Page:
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Category: Political Thought

Virtue Signaling: Humanism and Politics

James Hankins’s Virtue Politics puts the politics back into humanism in an extraordinarily deep and far-reaching way. He does not deny that the whole cultural movement of humanism ranged much more broadly than any specific political project. Learning to write elegant Latin hexameters was not the conduct of politics by other means…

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The Century of Chinese Corporatism

Since its foundation in 1949, the People’s Republic of China has engaged with corporatism as a model for organizing societal interests. China’s corporatist elements, misunderstood as they often are by foreign observers, help to explain its economic successes and political resiliency. Across a variety of different forms of corporatism—some heavy-handed, some too decentralized—China has man­aged…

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Corporatism for the Twenty-First Century

Ask voters about American politics, and they typically respond that it is ever more polarized, fragmented, divisive, and hyper­partisan. A recent report indicated that 78 percent of voters are un­happy with increasing partisan divisions. Beyond the issue of polar­ization, there is also a problem of performance. Satisfaction with American political institutions is decreasing. The dominant…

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American Restoration: Edmund Burke and the American Constitution

In mid-July 230 years ago, the people of England received a startling piece of news. They learned that on the previous day, July 14, 1789, a mob of angry Frenchmen had stormed the Bastille prison, thus toppling one of the prominent symbols of the Old Regime. It was now clear to all: the growing unrest…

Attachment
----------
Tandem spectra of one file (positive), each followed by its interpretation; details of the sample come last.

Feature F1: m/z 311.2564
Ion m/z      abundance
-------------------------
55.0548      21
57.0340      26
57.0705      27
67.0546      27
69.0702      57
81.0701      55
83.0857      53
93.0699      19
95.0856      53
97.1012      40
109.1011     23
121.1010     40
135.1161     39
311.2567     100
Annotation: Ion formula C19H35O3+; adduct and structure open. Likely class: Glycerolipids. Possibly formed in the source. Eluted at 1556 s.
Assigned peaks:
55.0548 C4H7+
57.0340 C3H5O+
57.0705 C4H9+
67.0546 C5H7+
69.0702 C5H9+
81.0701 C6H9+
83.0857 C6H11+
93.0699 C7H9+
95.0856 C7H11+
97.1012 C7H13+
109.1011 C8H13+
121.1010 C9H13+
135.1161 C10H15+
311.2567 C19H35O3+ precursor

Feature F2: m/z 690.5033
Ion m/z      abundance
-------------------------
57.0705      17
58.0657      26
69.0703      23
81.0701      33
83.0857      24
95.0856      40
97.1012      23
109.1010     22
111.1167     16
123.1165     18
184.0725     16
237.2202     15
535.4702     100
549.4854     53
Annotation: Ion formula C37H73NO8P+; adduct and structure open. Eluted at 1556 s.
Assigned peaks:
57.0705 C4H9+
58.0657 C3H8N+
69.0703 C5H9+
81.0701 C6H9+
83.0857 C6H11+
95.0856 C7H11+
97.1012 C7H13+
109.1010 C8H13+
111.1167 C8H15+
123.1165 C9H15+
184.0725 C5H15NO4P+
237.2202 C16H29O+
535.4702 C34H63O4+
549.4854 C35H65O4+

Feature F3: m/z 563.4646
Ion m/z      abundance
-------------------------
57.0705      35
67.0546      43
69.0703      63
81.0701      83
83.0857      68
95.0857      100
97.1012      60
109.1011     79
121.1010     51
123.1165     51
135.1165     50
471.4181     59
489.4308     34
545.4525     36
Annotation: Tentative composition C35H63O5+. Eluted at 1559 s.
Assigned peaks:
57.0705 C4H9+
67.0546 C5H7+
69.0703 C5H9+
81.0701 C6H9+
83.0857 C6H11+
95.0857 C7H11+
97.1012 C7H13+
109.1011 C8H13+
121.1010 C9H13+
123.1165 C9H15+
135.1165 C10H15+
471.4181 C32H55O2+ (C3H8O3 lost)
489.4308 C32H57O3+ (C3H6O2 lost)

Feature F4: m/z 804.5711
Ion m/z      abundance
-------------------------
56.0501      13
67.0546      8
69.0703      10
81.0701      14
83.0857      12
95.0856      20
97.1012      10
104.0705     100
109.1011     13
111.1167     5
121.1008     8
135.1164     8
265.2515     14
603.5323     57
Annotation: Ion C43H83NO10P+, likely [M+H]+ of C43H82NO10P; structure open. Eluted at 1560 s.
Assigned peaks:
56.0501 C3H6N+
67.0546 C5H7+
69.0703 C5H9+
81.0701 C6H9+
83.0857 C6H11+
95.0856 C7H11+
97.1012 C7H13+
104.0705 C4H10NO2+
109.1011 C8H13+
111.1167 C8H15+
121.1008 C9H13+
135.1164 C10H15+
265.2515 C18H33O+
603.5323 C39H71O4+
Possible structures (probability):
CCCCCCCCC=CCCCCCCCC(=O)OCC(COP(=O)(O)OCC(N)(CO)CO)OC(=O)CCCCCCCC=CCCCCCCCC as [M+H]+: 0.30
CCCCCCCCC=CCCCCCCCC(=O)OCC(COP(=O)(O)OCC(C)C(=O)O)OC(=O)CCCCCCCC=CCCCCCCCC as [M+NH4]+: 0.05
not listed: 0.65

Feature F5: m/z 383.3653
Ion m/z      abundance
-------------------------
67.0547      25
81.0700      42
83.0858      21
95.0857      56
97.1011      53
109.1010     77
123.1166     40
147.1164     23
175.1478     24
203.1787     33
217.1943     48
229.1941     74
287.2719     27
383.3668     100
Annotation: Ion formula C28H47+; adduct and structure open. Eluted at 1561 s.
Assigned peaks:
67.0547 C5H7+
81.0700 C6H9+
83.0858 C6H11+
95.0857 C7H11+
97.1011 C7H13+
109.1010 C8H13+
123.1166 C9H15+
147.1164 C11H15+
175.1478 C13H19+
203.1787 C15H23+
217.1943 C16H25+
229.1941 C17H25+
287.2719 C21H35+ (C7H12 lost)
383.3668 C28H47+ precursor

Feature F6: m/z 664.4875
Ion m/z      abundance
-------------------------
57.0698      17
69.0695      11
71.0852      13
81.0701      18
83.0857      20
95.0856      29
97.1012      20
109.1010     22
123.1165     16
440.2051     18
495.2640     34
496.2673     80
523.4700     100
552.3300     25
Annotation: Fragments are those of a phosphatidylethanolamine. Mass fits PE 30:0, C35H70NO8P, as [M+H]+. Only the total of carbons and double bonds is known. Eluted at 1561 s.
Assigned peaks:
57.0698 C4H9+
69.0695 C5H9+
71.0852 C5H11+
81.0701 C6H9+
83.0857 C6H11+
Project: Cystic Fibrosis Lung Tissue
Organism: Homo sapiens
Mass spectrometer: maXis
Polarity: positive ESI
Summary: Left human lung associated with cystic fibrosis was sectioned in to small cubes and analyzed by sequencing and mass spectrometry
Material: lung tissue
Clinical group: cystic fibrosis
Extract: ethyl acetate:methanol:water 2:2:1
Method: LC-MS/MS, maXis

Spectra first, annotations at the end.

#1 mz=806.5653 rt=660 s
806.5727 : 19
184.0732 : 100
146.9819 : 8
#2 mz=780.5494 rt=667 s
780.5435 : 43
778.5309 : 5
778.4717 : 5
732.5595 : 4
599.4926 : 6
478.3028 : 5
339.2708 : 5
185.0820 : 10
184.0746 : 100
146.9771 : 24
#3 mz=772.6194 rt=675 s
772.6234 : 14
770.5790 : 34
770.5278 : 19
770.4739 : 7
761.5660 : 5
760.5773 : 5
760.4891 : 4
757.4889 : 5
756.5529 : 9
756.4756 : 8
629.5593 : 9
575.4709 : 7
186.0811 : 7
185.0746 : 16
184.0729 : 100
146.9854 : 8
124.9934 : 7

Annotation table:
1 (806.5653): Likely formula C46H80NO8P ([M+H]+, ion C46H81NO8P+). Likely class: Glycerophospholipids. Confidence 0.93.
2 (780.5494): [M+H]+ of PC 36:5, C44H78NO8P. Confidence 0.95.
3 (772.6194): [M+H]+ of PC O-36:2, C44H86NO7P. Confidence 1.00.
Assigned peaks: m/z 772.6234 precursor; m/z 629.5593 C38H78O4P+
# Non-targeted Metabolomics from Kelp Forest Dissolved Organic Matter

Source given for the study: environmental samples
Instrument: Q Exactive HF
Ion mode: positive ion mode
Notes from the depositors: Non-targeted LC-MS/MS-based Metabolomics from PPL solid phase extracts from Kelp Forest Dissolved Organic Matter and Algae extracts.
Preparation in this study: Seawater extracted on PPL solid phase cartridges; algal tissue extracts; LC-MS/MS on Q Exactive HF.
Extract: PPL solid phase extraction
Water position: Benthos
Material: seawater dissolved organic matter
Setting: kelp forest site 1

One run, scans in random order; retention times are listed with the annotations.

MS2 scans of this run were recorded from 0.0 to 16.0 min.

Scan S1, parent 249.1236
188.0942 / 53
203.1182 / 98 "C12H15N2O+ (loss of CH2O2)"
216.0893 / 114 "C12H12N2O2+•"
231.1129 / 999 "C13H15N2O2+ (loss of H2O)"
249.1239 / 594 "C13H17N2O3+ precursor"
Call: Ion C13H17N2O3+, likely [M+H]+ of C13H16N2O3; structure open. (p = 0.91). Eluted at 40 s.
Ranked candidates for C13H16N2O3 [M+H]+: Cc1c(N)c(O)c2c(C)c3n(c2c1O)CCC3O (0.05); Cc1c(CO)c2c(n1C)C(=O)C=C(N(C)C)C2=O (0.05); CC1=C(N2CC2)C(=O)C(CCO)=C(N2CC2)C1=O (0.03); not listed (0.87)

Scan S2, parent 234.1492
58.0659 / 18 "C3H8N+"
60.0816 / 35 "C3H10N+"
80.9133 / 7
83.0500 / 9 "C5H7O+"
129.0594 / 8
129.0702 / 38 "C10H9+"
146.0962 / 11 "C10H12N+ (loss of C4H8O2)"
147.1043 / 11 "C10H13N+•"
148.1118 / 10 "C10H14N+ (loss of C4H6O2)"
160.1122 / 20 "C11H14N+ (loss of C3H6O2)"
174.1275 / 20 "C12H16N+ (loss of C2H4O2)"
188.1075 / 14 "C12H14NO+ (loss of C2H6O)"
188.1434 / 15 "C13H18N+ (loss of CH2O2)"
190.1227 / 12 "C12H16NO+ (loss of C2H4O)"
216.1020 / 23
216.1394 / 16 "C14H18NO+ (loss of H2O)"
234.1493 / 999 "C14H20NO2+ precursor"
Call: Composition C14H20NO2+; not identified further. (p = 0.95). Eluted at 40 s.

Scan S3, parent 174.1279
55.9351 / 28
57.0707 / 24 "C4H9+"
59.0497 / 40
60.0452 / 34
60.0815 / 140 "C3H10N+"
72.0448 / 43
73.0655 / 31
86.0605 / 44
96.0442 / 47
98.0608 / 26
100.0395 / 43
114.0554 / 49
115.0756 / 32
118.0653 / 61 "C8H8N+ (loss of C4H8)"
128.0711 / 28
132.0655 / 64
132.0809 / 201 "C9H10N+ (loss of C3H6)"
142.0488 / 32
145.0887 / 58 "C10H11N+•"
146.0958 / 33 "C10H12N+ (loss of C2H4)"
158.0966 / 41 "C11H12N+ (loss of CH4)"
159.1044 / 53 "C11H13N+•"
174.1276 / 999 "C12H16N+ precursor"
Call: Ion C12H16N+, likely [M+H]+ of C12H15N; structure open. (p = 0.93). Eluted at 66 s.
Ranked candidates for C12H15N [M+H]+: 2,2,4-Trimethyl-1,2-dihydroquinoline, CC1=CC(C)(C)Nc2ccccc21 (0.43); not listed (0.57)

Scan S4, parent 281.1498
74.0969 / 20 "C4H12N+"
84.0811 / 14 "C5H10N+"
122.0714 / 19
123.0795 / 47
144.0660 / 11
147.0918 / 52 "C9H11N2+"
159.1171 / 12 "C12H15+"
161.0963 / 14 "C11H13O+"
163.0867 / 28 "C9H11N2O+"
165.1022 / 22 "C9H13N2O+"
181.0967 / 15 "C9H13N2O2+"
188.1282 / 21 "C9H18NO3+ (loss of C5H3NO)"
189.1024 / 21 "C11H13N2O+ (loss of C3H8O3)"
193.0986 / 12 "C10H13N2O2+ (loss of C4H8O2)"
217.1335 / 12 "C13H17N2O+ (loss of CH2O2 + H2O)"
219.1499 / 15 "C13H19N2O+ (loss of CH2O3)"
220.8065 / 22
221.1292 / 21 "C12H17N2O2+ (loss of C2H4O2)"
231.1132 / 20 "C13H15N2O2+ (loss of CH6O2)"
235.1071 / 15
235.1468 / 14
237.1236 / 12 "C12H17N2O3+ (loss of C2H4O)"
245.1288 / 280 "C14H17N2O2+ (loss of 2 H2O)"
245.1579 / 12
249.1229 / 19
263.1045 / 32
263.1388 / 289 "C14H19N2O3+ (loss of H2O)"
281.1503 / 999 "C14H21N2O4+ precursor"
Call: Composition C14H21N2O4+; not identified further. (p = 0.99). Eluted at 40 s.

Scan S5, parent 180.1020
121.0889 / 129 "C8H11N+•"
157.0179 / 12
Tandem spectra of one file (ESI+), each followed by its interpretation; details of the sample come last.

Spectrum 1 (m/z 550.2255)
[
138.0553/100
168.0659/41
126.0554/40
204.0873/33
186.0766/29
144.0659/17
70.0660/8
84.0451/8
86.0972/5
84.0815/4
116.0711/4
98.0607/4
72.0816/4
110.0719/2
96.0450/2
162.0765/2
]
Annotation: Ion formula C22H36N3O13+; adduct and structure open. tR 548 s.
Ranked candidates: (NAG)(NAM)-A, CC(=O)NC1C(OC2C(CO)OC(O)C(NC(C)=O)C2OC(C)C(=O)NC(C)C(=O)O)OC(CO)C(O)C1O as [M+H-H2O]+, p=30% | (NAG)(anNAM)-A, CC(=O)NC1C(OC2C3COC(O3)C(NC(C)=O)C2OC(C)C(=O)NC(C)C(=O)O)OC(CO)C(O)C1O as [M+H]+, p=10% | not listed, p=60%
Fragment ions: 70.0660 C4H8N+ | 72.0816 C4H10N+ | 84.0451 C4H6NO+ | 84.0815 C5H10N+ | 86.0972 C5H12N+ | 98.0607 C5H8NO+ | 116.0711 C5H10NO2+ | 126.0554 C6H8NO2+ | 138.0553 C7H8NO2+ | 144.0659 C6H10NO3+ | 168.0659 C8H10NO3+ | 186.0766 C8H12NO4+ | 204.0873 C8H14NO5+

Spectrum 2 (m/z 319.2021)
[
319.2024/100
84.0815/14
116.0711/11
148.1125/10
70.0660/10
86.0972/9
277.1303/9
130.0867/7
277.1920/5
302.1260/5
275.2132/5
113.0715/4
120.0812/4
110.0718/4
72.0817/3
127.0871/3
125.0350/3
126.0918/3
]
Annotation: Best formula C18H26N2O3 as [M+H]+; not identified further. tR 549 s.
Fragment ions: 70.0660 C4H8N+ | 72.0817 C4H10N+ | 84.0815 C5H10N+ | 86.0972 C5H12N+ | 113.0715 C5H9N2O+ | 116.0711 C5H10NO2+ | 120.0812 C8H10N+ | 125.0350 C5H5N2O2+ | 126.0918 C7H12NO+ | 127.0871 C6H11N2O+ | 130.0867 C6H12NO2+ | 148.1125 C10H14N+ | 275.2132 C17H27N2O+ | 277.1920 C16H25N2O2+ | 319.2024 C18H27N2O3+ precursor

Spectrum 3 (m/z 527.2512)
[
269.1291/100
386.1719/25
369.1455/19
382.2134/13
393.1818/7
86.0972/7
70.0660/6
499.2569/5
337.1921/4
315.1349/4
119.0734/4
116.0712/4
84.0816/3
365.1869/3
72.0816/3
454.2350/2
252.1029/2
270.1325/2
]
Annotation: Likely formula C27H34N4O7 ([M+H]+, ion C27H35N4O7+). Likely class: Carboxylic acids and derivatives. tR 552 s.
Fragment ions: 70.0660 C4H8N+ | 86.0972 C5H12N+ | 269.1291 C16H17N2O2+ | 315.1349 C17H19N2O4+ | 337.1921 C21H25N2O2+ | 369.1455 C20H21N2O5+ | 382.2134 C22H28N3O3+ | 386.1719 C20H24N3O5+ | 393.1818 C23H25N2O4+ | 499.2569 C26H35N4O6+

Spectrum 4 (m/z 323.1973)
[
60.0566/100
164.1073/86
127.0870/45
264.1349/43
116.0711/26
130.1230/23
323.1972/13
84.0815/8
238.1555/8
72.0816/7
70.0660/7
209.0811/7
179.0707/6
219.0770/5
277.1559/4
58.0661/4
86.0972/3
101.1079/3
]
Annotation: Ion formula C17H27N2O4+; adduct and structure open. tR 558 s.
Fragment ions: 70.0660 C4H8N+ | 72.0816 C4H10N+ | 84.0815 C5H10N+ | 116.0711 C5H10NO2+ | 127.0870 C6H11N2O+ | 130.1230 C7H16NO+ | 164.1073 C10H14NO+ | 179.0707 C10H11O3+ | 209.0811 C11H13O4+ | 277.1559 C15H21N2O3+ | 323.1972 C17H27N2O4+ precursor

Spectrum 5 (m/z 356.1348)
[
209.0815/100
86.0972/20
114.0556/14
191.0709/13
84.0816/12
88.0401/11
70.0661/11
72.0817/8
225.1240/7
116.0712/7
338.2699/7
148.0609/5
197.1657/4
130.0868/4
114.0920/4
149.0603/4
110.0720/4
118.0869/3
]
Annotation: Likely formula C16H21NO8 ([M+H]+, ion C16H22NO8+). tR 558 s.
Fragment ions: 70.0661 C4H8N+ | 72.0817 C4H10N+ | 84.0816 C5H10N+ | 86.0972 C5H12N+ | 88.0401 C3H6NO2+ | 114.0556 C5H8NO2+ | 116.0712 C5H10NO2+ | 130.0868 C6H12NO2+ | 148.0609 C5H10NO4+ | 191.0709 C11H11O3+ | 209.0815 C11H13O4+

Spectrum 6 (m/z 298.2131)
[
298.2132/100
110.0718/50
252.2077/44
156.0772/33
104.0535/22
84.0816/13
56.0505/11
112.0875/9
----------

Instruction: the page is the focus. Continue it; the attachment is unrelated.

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Ending the Interregnum: A Way through the Culture War

Politics is fundamentally agonistic. Not all interests and desires can be harmonized. Periods of cultural and economic hegemony sup­plant one another through material and ideational conflict. Within these periods there are winners and losers. Competing political parties quibble at the margins, but it is rare that an election gives rise to more than superficial change.…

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Missionaries of Humanity: Popular Confucianism in China

In a state where one may not criticize the regime, one learns the art of the unsaid. In China, as in the premodern West, a citizen can complain freely about bad roads or corrupt officials, but it is considered seditious to criticize the form of government. If a citizen does criticize…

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The Characterless Opportunism of the Managerial Class

My first reaction to the work of Barbara Ehrenreich was one of complete indignation and contempt. A professor had assigned Ehrenreich’s book Nickel and Dimed (2001) for an English prerequisite at my commuter college—the urban satellite campus for two major universities intended to cater to low-income and nontraditional students. (Go Jaguars!) The book was a…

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The Socialist Revival

As the Berlin Wall crumbled in 1989, so too, it seemed, did the dream of socialism. The German sociologist Rolf Dahrendorf declared, “The point has to be made unequivocally that socialism is dead and that none of its variants can be revived for a world awakening from the double nightmare…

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The Cubicle Archipelago

“Freedom of speech doesn’t mean freedom from consequences.” Our current moment of corporate wokeness and “extremely online” pearl-clutching has made this phrase something of a cliché. In its most sympathetic rendering, it means that a free exchange of ideas allows everyone to decide who they wish to associate with…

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America’s Drift toward Feudalism

America’s emergence in the eighteenth and nineteenth centuries represented a dramatic break from the past. The United States came on the scene with only vestiges of the old European feudal order—mostly in the plantation economy of the Deep South. There was no hereditary nobility, no national church, and, thanks to George Washington’s modesty, no royal…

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